What To Do When Your Employer Cancels Health Insurance Benefits

This is the first post in a 5-part series on health insurance. Over the next few weeks, I’ll share my experiences with high-deductible health plans, health savings accounts, how we save thousands on our health insurance bill, and using AFLAC for pregnancy.

More than a year ago today, we faced a horrifying reality. We had a new baby on the way, and our employer had to make the tough decision to completely abandon our group health insurance plan. How were we going to keep our family protected and pay for newborn care?

As I’ve talked to family and friends since then, the story repeats itself in other ways. Employers are cutting back benefits, raising premiums, or asking employees to contribute more. In extreme cases like ours, they abandon programs completely.

The reasons are many, but in our case there were multiple pressures—reduced cash flow and skyrocketing insurance premiums. When you employer’s health insurance bill starts to approach the 20-40% mark of someone’s salary, you can be sure they’ll take notice.

Assumptions I’m Making

When your employer says “goodbye” to their insurance policy, a couple of things will happen that will affect your ability to continue health coverage. Here are a few assumptions/words of caution in your search:

  • COBRA coverage ends. COBRA, the law that allows you to continue health coverage if you are laid off by paying premiums yourself, usually dies with the policy if that policy is cancelled.
  • State laws apply. For now, health insurance is still largely regulated by individual state laws. One of the first steps to understanding your options is to check what laws apply. Simply Google your state’s health insurance laws and various official and unofficial sites should help you out. This one was particularly helpful to me.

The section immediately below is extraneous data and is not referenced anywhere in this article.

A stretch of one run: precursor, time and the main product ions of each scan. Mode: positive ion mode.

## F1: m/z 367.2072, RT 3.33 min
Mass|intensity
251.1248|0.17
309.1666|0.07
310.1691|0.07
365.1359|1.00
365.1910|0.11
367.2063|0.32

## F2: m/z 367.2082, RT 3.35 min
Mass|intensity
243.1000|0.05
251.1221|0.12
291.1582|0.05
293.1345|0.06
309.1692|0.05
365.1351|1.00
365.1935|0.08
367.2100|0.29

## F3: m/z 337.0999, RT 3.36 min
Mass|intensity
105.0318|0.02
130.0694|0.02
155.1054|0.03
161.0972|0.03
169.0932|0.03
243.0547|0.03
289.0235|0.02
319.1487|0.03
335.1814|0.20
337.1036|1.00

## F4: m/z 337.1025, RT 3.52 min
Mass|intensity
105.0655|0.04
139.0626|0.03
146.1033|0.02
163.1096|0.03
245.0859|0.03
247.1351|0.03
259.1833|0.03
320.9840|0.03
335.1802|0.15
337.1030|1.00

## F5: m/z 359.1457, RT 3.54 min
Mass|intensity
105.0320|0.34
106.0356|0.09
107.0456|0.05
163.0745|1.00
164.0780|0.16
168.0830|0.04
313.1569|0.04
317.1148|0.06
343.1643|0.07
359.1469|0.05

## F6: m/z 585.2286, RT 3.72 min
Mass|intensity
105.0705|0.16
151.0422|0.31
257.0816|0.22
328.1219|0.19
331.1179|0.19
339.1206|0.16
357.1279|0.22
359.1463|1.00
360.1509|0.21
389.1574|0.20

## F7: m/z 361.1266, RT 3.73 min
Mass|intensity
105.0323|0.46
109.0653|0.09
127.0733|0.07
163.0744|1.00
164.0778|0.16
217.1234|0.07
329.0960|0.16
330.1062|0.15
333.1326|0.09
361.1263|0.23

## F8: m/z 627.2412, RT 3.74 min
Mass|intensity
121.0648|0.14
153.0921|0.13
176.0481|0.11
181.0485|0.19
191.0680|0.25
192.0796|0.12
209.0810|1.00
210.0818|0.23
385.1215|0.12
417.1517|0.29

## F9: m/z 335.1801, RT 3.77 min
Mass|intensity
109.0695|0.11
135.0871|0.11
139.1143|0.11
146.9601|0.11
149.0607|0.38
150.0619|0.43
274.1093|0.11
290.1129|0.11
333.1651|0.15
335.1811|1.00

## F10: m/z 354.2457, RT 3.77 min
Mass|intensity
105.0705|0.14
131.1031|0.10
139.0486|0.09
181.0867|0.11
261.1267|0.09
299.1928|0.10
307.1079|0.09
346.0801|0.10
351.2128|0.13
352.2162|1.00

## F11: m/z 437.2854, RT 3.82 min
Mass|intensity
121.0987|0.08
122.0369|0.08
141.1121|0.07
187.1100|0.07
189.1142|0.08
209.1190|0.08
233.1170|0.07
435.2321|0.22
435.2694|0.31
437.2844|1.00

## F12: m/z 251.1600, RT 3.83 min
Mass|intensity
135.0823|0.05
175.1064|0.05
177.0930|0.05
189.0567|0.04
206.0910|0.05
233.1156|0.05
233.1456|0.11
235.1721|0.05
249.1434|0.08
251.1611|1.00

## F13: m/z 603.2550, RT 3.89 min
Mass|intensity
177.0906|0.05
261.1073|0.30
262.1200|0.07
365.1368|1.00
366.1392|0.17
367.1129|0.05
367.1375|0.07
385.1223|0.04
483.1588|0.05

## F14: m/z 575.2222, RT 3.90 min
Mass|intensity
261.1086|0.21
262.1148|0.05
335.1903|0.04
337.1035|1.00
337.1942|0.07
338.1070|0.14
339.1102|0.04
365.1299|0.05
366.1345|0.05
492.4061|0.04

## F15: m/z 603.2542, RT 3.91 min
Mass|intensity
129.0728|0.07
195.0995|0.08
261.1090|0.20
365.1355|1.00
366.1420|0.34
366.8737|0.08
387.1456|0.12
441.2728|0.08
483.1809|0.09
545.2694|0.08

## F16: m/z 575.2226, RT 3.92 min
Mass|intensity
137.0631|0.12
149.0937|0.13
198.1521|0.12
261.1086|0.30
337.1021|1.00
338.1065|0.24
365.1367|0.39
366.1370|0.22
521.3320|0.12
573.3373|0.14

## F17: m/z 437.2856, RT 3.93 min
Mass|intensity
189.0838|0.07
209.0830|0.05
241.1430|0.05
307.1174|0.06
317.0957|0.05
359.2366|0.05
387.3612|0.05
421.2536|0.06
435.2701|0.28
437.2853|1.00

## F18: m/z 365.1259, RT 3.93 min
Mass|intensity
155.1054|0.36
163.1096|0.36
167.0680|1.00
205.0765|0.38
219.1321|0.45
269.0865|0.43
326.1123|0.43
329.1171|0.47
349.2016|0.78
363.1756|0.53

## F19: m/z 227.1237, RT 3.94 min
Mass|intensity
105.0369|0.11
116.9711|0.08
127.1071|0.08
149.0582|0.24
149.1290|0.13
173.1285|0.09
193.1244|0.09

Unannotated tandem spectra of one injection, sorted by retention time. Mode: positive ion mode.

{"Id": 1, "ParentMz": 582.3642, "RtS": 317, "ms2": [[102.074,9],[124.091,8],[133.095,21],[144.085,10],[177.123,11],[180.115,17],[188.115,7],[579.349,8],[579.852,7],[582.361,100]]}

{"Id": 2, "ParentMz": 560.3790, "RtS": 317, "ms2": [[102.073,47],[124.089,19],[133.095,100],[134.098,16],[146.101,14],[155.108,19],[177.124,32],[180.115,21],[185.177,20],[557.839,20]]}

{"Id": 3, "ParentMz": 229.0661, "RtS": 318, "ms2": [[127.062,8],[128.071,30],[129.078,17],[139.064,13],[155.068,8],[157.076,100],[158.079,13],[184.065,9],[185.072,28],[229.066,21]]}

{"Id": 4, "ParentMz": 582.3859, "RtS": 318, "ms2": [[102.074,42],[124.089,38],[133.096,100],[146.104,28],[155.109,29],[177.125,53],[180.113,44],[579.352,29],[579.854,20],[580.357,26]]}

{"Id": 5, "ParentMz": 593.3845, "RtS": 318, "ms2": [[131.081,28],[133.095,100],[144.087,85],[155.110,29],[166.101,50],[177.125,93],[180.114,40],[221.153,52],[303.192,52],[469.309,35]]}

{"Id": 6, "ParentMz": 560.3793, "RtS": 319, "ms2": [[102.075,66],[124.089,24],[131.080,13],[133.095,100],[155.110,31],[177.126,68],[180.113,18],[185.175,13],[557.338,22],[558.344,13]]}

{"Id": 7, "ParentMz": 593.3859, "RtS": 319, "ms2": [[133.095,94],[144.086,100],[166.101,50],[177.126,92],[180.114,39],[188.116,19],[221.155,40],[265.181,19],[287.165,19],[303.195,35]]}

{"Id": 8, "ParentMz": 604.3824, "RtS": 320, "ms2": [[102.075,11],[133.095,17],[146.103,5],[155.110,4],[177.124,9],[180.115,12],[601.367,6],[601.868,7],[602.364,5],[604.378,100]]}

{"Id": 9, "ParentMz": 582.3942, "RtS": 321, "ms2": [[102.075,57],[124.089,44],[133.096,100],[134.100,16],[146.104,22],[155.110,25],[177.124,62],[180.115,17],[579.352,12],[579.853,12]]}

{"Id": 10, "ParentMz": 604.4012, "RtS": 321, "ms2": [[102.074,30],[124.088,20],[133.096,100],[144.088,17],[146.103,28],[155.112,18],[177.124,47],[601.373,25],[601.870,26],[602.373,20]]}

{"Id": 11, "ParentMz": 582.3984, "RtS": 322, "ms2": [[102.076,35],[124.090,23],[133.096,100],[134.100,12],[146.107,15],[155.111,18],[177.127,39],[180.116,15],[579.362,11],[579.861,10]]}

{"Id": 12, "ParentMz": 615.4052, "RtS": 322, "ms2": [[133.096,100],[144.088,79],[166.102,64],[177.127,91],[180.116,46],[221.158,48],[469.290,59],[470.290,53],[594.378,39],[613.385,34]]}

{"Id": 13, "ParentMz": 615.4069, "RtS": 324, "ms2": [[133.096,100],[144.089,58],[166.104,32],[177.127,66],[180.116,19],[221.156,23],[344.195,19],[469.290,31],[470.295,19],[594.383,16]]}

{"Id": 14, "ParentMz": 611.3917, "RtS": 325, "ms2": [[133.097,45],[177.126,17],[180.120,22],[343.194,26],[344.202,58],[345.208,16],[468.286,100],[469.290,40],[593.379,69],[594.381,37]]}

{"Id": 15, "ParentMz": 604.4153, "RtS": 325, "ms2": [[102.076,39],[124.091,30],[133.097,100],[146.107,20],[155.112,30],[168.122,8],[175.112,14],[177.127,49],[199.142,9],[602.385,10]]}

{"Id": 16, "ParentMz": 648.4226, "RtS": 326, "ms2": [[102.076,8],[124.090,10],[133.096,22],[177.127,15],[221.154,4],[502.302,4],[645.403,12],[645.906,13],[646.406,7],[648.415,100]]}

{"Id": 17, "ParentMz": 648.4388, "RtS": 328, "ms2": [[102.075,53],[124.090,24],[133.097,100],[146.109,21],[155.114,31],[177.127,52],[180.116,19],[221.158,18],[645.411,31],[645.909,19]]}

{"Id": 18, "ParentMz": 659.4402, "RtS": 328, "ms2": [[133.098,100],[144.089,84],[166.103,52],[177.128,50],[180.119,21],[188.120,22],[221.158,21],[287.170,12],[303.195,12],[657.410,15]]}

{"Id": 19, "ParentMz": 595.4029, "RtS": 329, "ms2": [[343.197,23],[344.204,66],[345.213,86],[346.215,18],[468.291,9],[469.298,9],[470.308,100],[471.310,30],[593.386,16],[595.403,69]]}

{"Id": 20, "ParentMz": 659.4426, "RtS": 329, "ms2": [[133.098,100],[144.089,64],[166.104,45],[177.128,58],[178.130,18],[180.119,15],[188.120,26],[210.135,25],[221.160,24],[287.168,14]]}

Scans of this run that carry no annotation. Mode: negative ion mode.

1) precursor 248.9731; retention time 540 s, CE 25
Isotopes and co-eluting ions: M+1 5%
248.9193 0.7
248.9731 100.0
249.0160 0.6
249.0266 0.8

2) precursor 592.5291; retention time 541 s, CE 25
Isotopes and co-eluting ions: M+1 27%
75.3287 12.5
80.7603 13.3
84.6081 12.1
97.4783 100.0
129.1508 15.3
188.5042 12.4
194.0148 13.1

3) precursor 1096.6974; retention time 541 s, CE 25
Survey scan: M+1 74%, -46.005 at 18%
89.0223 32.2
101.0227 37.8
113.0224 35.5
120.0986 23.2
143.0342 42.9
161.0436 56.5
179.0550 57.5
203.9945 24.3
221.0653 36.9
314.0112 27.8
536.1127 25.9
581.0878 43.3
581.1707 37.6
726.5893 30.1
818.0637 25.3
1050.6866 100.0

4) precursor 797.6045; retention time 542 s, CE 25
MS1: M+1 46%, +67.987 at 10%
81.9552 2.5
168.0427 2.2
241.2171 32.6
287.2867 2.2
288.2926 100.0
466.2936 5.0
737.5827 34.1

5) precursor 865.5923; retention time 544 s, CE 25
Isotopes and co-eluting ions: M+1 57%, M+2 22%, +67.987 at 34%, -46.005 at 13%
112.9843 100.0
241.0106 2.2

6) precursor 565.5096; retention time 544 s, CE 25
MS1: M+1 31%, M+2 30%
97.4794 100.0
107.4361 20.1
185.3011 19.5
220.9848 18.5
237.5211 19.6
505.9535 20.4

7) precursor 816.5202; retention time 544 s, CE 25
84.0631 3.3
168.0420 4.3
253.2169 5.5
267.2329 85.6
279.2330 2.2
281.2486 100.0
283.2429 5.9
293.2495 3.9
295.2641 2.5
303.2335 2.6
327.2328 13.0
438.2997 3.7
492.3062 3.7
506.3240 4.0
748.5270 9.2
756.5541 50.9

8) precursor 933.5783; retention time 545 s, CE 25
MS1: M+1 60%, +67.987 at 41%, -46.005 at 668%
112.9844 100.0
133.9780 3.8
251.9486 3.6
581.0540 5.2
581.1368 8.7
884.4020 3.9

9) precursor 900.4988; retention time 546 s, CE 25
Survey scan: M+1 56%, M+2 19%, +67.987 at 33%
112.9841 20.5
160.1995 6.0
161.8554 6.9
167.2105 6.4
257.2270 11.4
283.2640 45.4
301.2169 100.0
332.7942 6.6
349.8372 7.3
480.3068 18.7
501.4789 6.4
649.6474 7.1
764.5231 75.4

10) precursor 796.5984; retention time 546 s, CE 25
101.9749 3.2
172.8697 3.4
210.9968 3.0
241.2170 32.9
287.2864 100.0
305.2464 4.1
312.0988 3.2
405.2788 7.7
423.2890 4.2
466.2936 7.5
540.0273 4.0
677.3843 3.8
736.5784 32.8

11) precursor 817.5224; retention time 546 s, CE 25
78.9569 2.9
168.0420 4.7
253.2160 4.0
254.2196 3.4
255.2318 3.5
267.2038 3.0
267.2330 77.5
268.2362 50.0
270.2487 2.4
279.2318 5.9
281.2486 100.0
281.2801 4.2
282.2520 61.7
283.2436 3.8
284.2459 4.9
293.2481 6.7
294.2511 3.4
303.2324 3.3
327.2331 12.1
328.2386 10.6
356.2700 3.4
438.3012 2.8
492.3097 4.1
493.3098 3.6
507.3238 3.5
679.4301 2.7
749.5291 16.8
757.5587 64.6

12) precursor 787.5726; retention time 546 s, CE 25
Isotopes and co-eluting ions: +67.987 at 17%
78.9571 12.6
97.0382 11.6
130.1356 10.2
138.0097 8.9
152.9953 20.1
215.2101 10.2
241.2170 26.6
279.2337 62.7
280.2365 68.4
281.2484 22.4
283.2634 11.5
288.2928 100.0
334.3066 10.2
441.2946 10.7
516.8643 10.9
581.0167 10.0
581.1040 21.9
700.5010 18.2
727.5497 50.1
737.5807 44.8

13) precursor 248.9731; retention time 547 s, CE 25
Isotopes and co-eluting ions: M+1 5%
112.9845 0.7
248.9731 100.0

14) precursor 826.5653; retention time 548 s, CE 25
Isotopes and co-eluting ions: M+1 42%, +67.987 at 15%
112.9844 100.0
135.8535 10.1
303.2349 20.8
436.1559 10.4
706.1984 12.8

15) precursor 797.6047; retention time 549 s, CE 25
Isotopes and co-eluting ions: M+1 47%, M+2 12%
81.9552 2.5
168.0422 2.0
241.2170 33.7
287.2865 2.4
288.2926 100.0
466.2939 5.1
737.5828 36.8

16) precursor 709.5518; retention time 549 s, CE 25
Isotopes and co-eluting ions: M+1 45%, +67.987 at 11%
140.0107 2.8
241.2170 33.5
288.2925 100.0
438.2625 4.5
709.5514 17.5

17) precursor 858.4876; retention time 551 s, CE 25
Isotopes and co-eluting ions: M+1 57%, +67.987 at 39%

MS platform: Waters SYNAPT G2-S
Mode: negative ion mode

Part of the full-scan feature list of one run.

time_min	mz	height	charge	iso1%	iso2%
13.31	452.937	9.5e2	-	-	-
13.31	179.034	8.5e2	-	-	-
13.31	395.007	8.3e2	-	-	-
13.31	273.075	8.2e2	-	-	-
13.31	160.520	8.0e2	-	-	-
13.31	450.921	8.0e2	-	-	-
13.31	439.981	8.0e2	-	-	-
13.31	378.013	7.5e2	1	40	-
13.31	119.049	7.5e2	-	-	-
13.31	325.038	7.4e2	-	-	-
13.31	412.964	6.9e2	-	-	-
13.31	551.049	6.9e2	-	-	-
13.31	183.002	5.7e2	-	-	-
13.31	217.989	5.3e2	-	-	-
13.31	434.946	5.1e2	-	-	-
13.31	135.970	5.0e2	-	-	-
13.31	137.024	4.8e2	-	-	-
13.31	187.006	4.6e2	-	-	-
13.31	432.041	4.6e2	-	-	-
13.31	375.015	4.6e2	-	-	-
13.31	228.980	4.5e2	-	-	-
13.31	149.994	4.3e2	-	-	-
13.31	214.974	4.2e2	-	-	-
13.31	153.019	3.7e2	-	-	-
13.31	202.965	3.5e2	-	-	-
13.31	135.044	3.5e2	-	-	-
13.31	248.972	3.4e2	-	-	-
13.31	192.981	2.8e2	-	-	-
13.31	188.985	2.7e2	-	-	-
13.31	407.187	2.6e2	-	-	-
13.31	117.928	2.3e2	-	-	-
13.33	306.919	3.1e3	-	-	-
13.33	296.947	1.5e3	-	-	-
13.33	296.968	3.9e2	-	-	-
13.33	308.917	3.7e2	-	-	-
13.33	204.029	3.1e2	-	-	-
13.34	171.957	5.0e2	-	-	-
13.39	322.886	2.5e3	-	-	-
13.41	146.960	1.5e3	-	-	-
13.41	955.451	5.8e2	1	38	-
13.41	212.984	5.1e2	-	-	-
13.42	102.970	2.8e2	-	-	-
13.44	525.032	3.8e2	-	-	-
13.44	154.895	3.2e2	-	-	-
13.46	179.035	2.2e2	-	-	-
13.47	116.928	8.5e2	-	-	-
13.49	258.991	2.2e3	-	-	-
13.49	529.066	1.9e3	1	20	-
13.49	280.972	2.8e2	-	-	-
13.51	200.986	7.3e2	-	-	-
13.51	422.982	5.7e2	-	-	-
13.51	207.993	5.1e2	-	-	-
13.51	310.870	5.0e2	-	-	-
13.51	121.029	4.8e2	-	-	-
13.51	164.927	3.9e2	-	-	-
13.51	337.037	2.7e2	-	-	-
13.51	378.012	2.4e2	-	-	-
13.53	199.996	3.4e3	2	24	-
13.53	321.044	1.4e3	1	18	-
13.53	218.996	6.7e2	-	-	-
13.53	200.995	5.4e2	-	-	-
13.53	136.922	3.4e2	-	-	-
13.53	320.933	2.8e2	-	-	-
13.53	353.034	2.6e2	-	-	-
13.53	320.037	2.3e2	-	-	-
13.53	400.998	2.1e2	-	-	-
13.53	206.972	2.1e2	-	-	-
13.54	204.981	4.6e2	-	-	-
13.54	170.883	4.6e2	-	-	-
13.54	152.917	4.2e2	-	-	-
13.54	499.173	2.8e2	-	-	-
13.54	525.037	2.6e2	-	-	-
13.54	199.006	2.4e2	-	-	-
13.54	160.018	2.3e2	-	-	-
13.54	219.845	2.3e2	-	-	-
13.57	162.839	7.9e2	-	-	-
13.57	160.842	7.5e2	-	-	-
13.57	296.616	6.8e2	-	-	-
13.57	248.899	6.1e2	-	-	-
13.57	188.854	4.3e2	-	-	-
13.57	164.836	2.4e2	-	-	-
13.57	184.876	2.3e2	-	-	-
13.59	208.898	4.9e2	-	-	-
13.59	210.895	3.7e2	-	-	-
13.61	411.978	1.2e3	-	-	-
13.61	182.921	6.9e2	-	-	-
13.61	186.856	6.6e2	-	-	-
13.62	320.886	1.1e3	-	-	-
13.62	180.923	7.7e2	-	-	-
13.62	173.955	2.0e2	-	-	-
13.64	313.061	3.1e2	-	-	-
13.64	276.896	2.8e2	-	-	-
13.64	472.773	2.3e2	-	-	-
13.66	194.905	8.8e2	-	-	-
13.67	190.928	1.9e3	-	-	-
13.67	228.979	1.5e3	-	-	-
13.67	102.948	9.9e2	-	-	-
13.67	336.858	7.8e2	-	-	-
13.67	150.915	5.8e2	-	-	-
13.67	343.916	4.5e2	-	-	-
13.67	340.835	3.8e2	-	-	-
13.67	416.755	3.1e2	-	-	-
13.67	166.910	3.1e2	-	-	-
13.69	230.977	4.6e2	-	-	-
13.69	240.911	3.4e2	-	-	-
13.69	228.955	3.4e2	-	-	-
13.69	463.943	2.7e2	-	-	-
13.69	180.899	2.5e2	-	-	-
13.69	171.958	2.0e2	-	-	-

• Pre-existing conditions kick in. Group policies cover everyone in a company equally, but if you’re forced to look for individual insurance, you may be rejected for pre-existing conditions. Again, state laws apply, and you may have some alternatives to individual insurance that I’ll talk about below.
  • Group policies are more expensive than individual policies. As a general rule, group policy costs are astronomical because insurance companies have to cover everyone in the group, even those with chronic diseases. Many people don’t realize this because their employer covers the cost. If you’re young and/or healthy, there’s a good chance that an individual policy is the better choice. By how much? As an idea, we now pay 35% of what we used to under a group plan. Yes, one-third!